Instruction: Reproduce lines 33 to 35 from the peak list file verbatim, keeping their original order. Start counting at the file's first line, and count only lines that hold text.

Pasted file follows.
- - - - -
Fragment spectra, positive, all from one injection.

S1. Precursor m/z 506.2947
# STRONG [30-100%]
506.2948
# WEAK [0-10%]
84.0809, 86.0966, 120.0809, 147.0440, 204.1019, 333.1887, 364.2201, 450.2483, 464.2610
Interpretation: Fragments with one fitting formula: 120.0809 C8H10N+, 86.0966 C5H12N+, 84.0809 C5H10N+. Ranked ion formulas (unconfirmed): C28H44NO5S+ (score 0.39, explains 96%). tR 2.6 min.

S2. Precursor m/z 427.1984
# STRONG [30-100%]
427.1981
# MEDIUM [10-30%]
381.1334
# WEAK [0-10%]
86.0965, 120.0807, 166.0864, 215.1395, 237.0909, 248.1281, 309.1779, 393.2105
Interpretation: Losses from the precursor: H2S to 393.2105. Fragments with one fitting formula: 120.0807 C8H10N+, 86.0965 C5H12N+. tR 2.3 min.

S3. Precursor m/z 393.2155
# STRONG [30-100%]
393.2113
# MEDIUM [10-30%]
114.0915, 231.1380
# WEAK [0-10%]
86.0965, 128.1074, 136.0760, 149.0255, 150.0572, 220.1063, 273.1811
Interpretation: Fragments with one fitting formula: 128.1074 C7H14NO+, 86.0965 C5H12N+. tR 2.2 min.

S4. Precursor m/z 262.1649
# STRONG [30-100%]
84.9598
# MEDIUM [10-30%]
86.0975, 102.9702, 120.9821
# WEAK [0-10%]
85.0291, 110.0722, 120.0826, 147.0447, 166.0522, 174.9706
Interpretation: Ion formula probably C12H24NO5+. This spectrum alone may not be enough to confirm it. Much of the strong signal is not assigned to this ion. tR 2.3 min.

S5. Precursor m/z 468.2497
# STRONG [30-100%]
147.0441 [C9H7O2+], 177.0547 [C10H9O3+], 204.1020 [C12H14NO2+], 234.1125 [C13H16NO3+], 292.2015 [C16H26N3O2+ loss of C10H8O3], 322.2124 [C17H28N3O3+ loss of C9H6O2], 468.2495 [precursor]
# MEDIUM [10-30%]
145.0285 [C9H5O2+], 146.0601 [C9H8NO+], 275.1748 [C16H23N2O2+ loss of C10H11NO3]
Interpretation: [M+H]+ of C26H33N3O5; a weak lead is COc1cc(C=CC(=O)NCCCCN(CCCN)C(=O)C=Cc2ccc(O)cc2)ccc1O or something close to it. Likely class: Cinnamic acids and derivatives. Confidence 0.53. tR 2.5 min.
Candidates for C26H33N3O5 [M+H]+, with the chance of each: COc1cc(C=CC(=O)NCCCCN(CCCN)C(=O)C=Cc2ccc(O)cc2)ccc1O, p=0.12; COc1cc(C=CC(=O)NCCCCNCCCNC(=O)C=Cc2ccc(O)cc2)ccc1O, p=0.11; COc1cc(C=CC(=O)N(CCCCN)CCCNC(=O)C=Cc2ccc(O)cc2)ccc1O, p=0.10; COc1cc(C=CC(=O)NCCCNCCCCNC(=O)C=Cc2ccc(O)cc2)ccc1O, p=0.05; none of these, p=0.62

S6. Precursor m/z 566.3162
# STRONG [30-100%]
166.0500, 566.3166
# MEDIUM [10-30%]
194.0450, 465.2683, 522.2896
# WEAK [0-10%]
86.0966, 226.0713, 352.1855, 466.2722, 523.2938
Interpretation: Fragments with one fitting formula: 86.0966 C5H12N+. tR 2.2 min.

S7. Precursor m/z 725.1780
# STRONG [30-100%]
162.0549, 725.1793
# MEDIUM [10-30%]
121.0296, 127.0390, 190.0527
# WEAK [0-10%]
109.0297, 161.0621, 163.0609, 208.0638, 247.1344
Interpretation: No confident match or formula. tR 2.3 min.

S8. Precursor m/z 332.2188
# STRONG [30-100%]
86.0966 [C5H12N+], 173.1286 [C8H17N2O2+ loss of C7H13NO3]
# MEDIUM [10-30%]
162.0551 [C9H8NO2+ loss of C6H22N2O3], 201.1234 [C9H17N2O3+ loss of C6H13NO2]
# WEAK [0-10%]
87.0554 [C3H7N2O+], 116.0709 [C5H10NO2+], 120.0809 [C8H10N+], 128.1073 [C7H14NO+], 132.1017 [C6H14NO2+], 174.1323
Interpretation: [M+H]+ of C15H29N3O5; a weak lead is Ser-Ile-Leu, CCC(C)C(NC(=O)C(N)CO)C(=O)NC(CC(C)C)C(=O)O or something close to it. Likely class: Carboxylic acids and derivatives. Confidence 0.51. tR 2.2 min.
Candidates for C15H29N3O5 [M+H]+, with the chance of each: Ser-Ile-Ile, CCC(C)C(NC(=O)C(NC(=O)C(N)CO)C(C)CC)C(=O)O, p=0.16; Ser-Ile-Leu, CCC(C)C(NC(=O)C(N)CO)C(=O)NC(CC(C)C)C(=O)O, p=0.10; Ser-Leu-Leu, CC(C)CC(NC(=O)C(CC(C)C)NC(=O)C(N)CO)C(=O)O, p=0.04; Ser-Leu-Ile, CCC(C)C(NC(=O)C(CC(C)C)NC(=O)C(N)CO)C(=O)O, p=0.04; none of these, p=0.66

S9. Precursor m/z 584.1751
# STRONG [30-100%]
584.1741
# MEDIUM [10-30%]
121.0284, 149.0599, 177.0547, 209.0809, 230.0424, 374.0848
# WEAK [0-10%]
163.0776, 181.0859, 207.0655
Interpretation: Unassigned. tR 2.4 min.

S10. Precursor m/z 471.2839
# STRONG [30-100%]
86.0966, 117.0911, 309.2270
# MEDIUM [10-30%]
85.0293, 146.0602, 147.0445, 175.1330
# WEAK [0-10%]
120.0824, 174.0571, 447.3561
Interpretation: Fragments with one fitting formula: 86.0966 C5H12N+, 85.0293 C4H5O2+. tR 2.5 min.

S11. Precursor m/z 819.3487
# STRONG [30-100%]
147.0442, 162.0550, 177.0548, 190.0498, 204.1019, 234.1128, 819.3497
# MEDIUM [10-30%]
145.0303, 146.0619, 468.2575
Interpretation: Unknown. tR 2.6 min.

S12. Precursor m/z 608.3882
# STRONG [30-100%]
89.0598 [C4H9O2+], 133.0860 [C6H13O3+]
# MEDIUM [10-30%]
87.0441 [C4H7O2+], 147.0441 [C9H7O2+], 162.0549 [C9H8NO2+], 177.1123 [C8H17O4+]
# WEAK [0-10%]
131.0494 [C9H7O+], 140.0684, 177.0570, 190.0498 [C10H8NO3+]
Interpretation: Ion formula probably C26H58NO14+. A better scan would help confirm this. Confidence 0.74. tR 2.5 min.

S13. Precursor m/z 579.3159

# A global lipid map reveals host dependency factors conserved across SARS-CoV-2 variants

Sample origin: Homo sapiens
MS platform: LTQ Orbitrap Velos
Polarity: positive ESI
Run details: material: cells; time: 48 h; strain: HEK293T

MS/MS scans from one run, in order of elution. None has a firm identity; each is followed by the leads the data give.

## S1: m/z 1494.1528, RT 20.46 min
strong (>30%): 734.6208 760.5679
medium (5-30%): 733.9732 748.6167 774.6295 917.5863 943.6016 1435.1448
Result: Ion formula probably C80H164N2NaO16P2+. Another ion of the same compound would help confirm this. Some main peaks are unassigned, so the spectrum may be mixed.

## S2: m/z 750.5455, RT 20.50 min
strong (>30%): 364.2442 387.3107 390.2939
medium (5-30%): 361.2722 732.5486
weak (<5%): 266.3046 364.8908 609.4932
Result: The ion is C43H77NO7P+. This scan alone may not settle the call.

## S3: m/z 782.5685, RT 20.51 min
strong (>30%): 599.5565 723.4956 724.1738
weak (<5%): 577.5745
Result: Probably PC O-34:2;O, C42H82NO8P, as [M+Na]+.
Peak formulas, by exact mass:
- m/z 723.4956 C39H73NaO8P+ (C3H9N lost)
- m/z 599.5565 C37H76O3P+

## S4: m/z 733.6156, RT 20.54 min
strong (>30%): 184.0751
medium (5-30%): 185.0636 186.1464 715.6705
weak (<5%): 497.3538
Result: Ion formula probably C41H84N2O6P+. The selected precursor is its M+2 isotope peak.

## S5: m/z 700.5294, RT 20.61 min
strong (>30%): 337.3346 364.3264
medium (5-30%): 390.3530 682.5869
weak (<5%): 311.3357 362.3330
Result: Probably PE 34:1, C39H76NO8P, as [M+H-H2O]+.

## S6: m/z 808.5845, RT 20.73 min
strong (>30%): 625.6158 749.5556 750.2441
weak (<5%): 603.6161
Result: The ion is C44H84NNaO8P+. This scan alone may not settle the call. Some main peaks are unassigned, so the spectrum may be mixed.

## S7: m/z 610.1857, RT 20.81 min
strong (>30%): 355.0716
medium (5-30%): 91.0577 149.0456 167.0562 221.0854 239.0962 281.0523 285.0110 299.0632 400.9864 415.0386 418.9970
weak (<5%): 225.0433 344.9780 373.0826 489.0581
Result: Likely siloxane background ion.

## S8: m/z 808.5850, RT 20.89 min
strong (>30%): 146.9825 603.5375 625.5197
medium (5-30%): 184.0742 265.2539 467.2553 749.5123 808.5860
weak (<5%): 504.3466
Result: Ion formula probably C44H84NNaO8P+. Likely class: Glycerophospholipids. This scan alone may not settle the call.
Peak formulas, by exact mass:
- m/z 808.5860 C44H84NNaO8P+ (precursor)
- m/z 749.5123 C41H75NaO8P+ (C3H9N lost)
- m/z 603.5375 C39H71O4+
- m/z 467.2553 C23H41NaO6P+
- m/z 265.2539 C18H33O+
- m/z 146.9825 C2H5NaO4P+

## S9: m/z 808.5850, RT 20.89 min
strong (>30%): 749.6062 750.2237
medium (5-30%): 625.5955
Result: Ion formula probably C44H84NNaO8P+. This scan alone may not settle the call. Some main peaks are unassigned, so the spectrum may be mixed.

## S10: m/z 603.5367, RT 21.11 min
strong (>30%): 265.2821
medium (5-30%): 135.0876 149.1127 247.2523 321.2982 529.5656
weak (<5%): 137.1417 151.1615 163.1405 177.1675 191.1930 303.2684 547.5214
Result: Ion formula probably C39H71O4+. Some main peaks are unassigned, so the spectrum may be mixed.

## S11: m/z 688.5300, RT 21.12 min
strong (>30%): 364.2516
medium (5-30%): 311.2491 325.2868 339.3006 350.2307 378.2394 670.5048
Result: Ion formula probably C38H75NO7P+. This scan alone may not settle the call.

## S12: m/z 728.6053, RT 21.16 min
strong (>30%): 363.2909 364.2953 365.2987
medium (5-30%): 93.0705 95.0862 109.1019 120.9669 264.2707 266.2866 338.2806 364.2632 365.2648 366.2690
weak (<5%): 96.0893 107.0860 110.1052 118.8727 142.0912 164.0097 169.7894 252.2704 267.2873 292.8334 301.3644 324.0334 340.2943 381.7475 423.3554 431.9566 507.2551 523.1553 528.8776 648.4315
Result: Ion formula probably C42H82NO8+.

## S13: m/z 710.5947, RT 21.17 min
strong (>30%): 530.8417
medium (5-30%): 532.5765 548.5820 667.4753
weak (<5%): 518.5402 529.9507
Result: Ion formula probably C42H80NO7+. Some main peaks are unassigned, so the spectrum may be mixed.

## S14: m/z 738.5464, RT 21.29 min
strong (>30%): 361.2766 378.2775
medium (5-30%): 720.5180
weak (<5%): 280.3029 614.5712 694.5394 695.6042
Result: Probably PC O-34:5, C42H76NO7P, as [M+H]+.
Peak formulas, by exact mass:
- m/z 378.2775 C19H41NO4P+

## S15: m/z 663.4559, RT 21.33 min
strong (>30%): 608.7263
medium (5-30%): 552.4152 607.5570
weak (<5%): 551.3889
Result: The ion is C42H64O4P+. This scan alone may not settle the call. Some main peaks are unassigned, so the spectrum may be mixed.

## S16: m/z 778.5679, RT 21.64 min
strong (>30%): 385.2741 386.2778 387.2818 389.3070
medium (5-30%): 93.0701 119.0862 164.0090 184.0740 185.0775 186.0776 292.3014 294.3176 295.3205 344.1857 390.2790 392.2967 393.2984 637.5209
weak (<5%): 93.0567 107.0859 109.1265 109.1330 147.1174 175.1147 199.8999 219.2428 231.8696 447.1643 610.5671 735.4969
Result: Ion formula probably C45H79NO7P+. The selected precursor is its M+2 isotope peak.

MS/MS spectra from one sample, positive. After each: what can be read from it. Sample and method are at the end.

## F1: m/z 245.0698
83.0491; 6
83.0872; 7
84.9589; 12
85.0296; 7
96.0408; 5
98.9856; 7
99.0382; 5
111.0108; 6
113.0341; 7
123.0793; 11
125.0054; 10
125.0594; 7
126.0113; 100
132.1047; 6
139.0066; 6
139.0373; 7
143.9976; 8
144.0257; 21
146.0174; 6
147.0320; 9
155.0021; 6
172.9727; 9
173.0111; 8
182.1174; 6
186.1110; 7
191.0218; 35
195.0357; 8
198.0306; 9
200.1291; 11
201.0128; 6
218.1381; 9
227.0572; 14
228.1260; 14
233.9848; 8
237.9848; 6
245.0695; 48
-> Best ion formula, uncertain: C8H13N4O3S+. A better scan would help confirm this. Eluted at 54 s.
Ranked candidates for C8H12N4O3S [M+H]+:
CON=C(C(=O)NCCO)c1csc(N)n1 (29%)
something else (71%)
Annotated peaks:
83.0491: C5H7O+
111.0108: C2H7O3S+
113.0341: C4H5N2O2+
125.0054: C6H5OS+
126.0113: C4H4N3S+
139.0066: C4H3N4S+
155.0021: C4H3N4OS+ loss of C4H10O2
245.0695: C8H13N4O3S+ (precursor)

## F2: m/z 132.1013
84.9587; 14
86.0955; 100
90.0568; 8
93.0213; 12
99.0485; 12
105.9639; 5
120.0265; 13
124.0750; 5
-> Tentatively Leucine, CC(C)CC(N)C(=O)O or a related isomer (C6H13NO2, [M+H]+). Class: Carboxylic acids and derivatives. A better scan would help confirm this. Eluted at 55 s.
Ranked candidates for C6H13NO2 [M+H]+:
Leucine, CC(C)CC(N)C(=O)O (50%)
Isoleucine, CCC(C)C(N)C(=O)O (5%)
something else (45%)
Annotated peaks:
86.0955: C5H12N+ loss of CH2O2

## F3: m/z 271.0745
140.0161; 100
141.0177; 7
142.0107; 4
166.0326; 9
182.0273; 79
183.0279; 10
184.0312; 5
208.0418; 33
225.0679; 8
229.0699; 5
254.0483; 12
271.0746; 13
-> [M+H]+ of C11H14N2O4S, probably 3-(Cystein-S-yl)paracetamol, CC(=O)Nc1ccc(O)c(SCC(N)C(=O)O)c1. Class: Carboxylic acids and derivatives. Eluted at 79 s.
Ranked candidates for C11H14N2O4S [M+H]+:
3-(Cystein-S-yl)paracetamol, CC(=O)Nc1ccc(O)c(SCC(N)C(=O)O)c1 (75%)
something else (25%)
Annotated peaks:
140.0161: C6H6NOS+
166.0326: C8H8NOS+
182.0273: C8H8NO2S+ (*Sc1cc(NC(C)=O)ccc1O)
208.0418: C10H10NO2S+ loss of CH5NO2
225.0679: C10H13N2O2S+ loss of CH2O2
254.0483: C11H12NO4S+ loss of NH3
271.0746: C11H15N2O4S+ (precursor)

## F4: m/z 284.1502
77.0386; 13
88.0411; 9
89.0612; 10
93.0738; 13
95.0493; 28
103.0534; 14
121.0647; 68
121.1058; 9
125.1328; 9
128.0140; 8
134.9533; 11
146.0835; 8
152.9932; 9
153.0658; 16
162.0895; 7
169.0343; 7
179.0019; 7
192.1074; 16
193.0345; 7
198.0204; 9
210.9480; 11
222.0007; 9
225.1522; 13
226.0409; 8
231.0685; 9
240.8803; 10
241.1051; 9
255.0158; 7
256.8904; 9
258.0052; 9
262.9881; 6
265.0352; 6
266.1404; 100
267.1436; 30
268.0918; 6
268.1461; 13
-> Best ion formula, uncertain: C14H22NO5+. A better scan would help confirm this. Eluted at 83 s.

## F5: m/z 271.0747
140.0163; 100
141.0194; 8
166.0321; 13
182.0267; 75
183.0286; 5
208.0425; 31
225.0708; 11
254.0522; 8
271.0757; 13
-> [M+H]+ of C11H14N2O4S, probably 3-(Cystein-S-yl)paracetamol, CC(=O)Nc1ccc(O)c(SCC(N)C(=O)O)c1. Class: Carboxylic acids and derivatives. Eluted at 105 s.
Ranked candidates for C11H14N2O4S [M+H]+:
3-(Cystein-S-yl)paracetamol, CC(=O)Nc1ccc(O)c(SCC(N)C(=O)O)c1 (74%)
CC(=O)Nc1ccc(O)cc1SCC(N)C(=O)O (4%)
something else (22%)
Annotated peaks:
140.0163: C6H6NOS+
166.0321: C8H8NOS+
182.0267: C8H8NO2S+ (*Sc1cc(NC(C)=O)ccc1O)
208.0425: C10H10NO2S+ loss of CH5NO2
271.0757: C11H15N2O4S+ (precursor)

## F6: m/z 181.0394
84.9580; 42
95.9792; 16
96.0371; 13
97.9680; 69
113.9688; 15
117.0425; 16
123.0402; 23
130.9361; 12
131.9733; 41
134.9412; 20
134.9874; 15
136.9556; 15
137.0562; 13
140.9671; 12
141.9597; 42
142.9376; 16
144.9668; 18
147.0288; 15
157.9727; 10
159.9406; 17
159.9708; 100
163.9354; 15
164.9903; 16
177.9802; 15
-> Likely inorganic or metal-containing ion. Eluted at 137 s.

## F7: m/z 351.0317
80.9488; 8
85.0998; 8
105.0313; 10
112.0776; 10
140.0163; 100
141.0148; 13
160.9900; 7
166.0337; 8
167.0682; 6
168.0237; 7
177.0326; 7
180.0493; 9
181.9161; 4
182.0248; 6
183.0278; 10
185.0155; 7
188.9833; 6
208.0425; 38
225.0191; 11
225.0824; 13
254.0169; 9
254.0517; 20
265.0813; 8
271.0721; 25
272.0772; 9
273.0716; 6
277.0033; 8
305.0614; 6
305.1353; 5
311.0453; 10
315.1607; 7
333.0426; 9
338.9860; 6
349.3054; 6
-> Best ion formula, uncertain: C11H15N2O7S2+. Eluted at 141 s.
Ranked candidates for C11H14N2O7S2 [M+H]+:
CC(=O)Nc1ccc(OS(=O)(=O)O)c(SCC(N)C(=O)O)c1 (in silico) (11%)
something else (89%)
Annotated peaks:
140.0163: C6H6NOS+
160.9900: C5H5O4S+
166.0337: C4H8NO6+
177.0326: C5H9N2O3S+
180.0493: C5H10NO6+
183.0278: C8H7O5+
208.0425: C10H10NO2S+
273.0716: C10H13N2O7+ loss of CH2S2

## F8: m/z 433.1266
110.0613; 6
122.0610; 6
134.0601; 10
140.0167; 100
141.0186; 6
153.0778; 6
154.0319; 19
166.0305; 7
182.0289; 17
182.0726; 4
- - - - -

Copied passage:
# STRONG [30-100%]
147.0441 [C9H7O2+], 177.0547 [C10H9O3+], 204.1020 [C12H14NO2+], 234.1125 [C13H16NO3+], 292.2015 [C16H26N3O2+ loss of C10H8O3], 322.2124 [C17H28N3O3+ loss of C9H6O2], 468.2495 [precursor]
# MEDIUM [10-30%]